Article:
A copy of the Constitution and a Tricolour grace the site prominently. “This agitation is to save the Constitution so that the Tricolour keeps aflutter,” says Omair Khan.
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Akhilesh Kumar, a local grocery owner, sells water bottles and biscuits at subsidised rates to those who come to participate in it.
“They are doing a good job in saving the country from another division through issues like CAA and NRC. I try to help as I can,” he says.
Safi Ahmad, a social activist in Gaya says that the ongoing protests have been so unprecedented that those of the Muslim community who never dared to venture out on the streets have shed their inhibitions and are joining the protest in large numbers.
“It is visible everywhere.”
The volunteers here are mindful of giving safe passage to ambulances, school buses and switch off the public address system during school hours and after 10 pm at night, says Maryam Farhad.
KOLKATA: Ishwar, Allah Tero Naam
In Kolkata’s Park Circus, protesters, irrespective of community, chant to the strains of Raghupati Raghav Raja Ram, Patita Pavan Sitaram…..Ishwar Allah Tero Nam, Sabko Sanmati De Bhagawan, the bhajan sung by Mahatma Gandhi. The demonstration which started on January 7, has become a destination for young students, social activists and artistes, drawing attention of Kannan Gopinathan, the IAS officer who resigned in August to protest clampdown in Kashmir, and Umar Khalid who addressed them.
Tabasum Siddiqui, a homemaker from Bright Street says, “The BJP is using Lord Ram’s name to divide us, but to us, he is the epitome of harmony. There is no difference between Ishwar and Allah.”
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Singing Gandhi’s song was the brainchild of Mousumi Bhowmick, a Bengali singer. “We were discussing how to deliver a message on communal harmony and this particular piece was the best,” says Bhowmick.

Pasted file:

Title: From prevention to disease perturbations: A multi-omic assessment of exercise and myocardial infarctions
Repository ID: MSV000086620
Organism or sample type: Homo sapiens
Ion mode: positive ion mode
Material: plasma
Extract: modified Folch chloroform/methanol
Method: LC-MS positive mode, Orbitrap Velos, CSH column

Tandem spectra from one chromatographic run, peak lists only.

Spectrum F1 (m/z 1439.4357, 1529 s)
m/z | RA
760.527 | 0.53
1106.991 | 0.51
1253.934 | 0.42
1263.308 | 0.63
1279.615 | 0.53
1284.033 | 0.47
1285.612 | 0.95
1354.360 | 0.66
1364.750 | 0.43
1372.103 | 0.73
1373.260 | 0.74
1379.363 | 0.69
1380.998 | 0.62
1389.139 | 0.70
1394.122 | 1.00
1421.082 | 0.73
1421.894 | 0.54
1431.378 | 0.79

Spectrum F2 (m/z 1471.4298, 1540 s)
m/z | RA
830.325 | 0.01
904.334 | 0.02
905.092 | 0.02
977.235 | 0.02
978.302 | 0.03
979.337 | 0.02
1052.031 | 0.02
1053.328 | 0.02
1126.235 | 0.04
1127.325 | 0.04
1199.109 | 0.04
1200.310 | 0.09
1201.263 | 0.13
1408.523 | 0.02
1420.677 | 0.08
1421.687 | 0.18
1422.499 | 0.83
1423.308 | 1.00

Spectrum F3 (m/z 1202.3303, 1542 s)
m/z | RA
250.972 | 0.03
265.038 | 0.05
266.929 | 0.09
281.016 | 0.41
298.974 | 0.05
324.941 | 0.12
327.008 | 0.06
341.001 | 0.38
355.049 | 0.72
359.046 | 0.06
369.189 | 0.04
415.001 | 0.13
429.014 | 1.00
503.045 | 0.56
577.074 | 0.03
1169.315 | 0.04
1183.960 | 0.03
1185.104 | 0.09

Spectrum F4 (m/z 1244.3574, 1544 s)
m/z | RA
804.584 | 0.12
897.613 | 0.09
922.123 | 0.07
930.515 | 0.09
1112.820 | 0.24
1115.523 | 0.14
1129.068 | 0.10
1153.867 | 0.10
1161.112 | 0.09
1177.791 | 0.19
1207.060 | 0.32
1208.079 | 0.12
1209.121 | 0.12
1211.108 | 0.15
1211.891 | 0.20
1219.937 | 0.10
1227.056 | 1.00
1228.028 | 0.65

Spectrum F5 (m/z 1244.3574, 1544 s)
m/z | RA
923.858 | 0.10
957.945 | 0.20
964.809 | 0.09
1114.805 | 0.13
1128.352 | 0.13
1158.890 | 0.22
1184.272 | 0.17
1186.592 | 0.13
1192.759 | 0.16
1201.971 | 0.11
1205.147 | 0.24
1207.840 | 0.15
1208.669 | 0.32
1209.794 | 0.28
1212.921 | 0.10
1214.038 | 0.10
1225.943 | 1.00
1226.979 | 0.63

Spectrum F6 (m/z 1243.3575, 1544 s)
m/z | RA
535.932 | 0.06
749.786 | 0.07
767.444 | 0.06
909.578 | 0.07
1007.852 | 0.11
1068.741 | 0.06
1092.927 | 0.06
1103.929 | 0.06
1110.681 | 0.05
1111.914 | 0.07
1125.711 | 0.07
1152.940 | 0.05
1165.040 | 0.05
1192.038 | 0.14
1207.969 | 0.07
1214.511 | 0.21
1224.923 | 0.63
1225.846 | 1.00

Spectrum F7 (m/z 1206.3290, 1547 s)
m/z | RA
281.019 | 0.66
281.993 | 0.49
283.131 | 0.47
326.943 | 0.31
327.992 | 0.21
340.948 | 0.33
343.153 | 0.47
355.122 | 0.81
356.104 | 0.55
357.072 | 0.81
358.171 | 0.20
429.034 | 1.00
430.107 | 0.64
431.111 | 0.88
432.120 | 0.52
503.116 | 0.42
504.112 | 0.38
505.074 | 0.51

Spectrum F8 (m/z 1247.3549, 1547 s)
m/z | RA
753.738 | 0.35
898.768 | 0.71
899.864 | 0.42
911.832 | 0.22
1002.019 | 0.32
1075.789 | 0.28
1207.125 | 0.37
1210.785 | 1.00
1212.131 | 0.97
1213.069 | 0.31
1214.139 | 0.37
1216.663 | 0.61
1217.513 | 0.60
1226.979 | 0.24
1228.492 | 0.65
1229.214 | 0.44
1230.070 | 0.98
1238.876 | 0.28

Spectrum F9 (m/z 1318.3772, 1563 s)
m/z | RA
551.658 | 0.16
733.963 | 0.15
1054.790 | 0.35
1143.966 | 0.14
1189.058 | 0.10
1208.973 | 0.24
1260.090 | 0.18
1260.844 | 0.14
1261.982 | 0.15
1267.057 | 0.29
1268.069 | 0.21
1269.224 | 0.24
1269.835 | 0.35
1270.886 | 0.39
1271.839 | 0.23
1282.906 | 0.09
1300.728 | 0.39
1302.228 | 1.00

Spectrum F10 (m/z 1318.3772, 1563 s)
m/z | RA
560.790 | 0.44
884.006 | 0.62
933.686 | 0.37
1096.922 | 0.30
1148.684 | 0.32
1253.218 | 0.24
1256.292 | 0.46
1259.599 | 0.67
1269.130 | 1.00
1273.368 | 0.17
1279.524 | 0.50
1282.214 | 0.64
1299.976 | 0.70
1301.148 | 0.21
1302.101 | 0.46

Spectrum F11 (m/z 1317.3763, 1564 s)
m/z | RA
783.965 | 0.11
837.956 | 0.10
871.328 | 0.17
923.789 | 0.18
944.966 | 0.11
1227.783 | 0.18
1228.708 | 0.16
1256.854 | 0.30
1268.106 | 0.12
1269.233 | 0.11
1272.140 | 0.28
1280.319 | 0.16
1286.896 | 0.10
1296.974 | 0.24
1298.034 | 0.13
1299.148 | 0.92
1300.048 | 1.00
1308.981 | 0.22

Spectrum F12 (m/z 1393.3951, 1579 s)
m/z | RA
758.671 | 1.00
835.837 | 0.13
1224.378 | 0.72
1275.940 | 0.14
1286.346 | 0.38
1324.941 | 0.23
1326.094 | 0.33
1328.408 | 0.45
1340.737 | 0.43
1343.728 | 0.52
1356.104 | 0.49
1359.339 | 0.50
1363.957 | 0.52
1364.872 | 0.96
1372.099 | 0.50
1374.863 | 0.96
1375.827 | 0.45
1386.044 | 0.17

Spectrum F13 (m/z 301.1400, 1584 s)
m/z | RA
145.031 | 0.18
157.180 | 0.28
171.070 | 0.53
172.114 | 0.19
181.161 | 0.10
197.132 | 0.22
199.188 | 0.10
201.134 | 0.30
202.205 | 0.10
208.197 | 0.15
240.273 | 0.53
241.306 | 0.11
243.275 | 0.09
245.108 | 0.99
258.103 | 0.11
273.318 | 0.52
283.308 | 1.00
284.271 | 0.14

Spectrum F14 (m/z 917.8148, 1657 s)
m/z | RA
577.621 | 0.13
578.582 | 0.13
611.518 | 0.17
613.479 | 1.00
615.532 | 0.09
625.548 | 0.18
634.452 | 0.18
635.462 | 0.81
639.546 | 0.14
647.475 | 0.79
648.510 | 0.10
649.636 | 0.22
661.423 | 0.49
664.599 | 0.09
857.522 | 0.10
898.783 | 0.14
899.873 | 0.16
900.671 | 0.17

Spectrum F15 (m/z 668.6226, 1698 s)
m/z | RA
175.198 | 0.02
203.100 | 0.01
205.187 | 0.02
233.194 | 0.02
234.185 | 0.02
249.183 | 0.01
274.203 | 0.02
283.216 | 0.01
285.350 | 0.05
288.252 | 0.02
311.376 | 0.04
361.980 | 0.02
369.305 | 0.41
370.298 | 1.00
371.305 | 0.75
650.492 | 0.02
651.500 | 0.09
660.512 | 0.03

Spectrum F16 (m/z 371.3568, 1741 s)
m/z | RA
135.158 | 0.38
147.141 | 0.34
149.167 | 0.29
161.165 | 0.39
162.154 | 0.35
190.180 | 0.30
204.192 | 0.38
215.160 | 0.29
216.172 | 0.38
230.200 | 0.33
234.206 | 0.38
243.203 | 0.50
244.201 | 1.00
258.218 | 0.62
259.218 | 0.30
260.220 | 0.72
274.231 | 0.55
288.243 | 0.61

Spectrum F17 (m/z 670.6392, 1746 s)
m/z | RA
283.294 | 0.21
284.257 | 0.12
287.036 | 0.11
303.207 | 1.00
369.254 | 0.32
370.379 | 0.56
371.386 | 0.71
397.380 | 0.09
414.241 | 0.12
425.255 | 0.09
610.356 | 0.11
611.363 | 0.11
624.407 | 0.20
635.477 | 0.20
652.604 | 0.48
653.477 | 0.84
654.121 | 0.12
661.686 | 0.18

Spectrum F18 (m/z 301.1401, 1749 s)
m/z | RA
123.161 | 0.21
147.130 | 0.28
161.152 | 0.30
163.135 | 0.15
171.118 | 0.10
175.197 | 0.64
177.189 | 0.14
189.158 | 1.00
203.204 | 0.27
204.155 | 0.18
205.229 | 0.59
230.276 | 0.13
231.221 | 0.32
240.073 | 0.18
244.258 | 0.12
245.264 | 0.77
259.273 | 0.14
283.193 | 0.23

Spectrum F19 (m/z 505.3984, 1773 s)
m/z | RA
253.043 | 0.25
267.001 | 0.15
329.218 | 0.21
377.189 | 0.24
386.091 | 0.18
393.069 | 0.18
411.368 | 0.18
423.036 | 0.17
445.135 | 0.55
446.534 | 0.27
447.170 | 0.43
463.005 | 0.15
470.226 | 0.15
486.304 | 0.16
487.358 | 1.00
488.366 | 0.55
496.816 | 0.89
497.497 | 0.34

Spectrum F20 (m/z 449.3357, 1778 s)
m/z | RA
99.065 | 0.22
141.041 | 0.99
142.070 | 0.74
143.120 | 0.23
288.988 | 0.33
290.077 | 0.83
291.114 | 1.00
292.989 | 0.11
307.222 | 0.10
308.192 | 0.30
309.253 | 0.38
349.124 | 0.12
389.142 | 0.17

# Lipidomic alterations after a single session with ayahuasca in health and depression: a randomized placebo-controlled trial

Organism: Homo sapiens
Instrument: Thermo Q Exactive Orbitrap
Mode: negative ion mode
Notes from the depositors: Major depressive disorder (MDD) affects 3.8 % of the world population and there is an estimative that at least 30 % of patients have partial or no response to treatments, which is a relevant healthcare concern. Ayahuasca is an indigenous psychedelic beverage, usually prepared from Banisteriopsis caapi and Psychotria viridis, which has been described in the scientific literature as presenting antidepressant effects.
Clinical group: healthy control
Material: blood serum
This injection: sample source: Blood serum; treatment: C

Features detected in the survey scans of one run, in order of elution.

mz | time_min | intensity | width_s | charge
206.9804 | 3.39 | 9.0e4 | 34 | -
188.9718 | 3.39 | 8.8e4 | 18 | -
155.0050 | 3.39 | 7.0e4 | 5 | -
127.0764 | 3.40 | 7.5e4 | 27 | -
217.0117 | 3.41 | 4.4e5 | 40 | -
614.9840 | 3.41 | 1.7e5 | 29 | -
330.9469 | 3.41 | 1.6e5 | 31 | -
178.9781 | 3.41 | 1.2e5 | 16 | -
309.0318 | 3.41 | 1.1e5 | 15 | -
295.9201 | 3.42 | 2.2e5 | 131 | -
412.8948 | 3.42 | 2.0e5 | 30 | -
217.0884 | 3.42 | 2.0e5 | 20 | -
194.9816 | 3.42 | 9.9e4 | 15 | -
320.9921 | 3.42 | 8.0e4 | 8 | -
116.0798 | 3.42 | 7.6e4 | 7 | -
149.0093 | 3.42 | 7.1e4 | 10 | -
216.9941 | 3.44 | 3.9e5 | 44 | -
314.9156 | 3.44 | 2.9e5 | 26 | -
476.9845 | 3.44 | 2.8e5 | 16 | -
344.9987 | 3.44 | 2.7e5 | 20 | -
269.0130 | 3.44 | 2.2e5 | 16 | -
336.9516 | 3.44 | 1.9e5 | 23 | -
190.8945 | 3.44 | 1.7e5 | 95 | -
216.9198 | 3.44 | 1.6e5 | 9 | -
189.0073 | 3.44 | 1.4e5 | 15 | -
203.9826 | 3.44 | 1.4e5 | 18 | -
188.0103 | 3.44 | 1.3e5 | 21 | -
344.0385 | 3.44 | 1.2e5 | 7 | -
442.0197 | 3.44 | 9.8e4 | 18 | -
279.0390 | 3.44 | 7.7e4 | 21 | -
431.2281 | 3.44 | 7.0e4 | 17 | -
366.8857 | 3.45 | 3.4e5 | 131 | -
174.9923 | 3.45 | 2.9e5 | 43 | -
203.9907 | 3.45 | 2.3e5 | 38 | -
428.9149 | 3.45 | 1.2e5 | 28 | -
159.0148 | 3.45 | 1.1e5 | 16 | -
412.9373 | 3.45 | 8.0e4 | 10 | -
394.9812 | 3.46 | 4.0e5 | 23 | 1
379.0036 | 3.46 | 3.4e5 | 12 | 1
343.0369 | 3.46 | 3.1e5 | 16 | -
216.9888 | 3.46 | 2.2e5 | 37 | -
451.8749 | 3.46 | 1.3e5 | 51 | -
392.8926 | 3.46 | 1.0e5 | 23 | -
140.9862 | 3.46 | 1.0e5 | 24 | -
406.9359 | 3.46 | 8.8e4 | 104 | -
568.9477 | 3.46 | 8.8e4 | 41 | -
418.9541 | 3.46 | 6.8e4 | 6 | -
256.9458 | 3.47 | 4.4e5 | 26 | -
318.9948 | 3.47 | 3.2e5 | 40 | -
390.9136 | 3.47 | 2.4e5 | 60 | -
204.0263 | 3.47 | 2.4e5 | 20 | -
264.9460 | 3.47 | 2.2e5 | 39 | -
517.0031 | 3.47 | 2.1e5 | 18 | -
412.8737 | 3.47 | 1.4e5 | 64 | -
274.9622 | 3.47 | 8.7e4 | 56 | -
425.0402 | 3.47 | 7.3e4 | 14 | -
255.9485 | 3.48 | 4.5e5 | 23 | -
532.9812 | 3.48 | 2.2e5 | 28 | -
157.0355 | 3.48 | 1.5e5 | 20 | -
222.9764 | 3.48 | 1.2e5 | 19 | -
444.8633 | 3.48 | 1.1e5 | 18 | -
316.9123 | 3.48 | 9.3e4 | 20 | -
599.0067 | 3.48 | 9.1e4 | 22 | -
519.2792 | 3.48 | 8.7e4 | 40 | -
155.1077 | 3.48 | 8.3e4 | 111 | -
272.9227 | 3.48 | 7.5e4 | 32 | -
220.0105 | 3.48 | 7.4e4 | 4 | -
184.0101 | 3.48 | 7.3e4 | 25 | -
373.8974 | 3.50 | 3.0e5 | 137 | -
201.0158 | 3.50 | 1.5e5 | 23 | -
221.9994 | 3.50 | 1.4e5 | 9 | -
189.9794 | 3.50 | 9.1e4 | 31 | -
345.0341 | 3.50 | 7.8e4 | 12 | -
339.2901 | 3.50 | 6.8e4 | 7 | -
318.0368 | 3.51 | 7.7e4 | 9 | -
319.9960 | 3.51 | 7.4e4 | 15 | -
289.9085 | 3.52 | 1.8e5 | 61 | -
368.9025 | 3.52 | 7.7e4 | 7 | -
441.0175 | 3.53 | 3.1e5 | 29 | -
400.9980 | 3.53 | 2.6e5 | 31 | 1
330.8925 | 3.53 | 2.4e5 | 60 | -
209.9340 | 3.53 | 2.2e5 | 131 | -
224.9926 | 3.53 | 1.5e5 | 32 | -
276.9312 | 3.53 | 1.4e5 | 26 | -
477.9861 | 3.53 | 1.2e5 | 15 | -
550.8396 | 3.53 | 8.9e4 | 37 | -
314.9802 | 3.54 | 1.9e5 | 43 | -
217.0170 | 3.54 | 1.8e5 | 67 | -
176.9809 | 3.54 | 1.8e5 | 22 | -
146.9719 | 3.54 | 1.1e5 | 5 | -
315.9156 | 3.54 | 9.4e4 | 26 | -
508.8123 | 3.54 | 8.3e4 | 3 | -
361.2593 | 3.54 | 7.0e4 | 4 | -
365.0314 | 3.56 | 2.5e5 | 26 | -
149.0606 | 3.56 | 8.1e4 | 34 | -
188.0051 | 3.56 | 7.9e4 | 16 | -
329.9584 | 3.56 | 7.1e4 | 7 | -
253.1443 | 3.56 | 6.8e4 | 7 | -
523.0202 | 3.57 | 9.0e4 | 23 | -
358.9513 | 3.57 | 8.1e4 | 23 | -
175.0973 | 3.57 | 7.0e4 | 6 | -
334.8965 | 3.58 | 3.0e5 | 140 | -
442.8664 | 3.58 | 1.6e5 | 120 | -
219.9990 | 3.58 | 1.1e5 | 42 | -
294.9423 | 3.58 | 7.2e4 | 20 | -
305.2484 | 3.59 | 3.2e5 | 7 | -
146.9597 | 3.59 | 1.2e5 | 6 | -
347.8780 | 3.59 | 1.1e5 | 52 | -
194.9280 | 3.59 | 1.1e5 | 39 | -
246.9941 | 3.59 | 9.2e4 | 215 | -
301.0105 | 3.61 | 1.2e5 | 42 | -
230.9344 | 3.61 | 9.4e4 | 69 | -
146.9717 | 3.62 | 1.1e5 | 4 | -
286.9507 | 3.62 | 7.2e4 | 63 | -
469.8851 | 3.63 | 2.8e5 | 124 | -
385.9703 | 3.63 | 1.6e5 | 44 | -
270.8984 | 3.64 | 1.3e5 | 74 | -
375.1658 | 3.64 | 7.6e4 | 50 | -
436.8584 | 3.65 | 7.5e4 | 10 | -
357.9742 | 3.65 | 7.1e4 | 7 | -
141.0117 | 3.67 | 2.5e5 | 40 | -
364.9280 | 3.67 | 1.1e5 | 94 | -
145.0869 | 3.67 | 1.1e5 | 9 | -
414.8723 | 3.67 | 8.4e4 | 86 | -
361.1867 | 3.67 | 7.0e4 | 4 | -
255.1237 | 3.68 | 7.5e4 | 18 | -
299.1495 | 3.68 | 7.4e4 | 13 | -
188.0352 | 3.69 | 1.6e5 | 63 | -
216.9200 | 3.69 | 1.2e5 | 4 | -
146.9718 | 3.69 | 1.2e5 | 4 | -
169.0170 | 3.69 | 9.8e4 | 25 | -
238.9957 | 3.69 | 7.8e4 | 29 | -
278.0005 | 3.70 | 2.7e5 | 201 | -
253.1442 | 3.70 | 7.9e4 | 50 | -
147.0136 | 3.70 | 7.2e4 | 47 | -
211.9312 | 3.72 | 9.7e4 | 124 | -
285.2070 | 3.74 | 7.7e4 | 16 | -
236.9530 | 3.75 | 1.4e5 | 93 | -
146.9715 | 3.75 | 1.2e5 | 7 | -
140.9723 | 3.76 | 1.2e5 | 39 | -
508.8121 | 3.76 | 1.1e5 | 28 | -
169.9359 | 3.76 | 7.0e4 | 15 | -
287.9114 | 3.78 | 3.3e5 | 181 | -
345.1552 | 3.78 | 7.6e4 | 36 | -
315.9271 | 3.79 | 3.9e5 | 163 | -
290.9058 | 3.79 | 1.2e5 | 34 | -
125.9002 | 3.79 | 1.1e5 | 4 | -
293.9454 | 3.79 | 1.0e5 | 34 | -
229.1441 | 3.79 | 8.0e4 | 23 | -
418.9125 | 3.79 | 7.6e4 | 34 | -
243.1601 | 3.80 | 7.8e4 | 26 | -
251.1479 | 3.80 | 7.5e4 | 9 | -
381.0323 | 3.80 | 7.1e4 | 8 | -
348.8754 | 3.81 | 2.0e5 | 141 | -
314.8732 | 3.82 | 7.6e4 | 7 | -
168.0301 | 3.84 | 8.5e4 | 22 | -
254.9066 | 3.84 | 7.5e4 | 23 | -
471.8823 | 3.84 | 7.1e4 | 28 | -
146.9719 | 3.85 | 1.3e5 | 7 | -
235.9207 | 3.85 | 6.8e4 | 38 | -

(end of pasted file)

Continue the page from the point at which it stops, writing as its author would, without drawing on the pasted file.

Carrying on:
Residents of the locality extend help to the protesters, allowing the women to use their washrooms and toilets, offering them steaming tea and snacks to beat the cold.
The Maidan, where the demonstration had started with a group of 70 odd Muslim women, mostly homemakers, on January 7, has become a destination for the young college students, social activists, intellectuals, professionals and artistes.
PUNE: Ambedkarite revival
In Kondhwa of Pune, Zakia Khan, a collegian has been missing her lectures over the last week, just to be at the protests which started with 100 women and has swelled to 500 daily at Konark Indrayu Mall.
Organised by Qul Jamaat-e-Tanzeem, protesters say that unless the “unconstitutional” CAA and other Acts are not revoked, this protest will continue.
“We want to show that women can also come together and protest for their right. We are thankful to Dr BR Ambedkar for including the right to protest in the Constitution,” Zakia says.
“There are 90-year-olds to two-month-old children at the site witness to a string of awareness plays, songs, speeches and slogans,” says Liaquat Khan. The protest started with 100 women while in seven days, the number has swelled to 500 at Konark Indrayu Mall in Kondhwa. Shaheen Bagh of New Delhi is the inspiration for these Pune women. Recalls Zakia,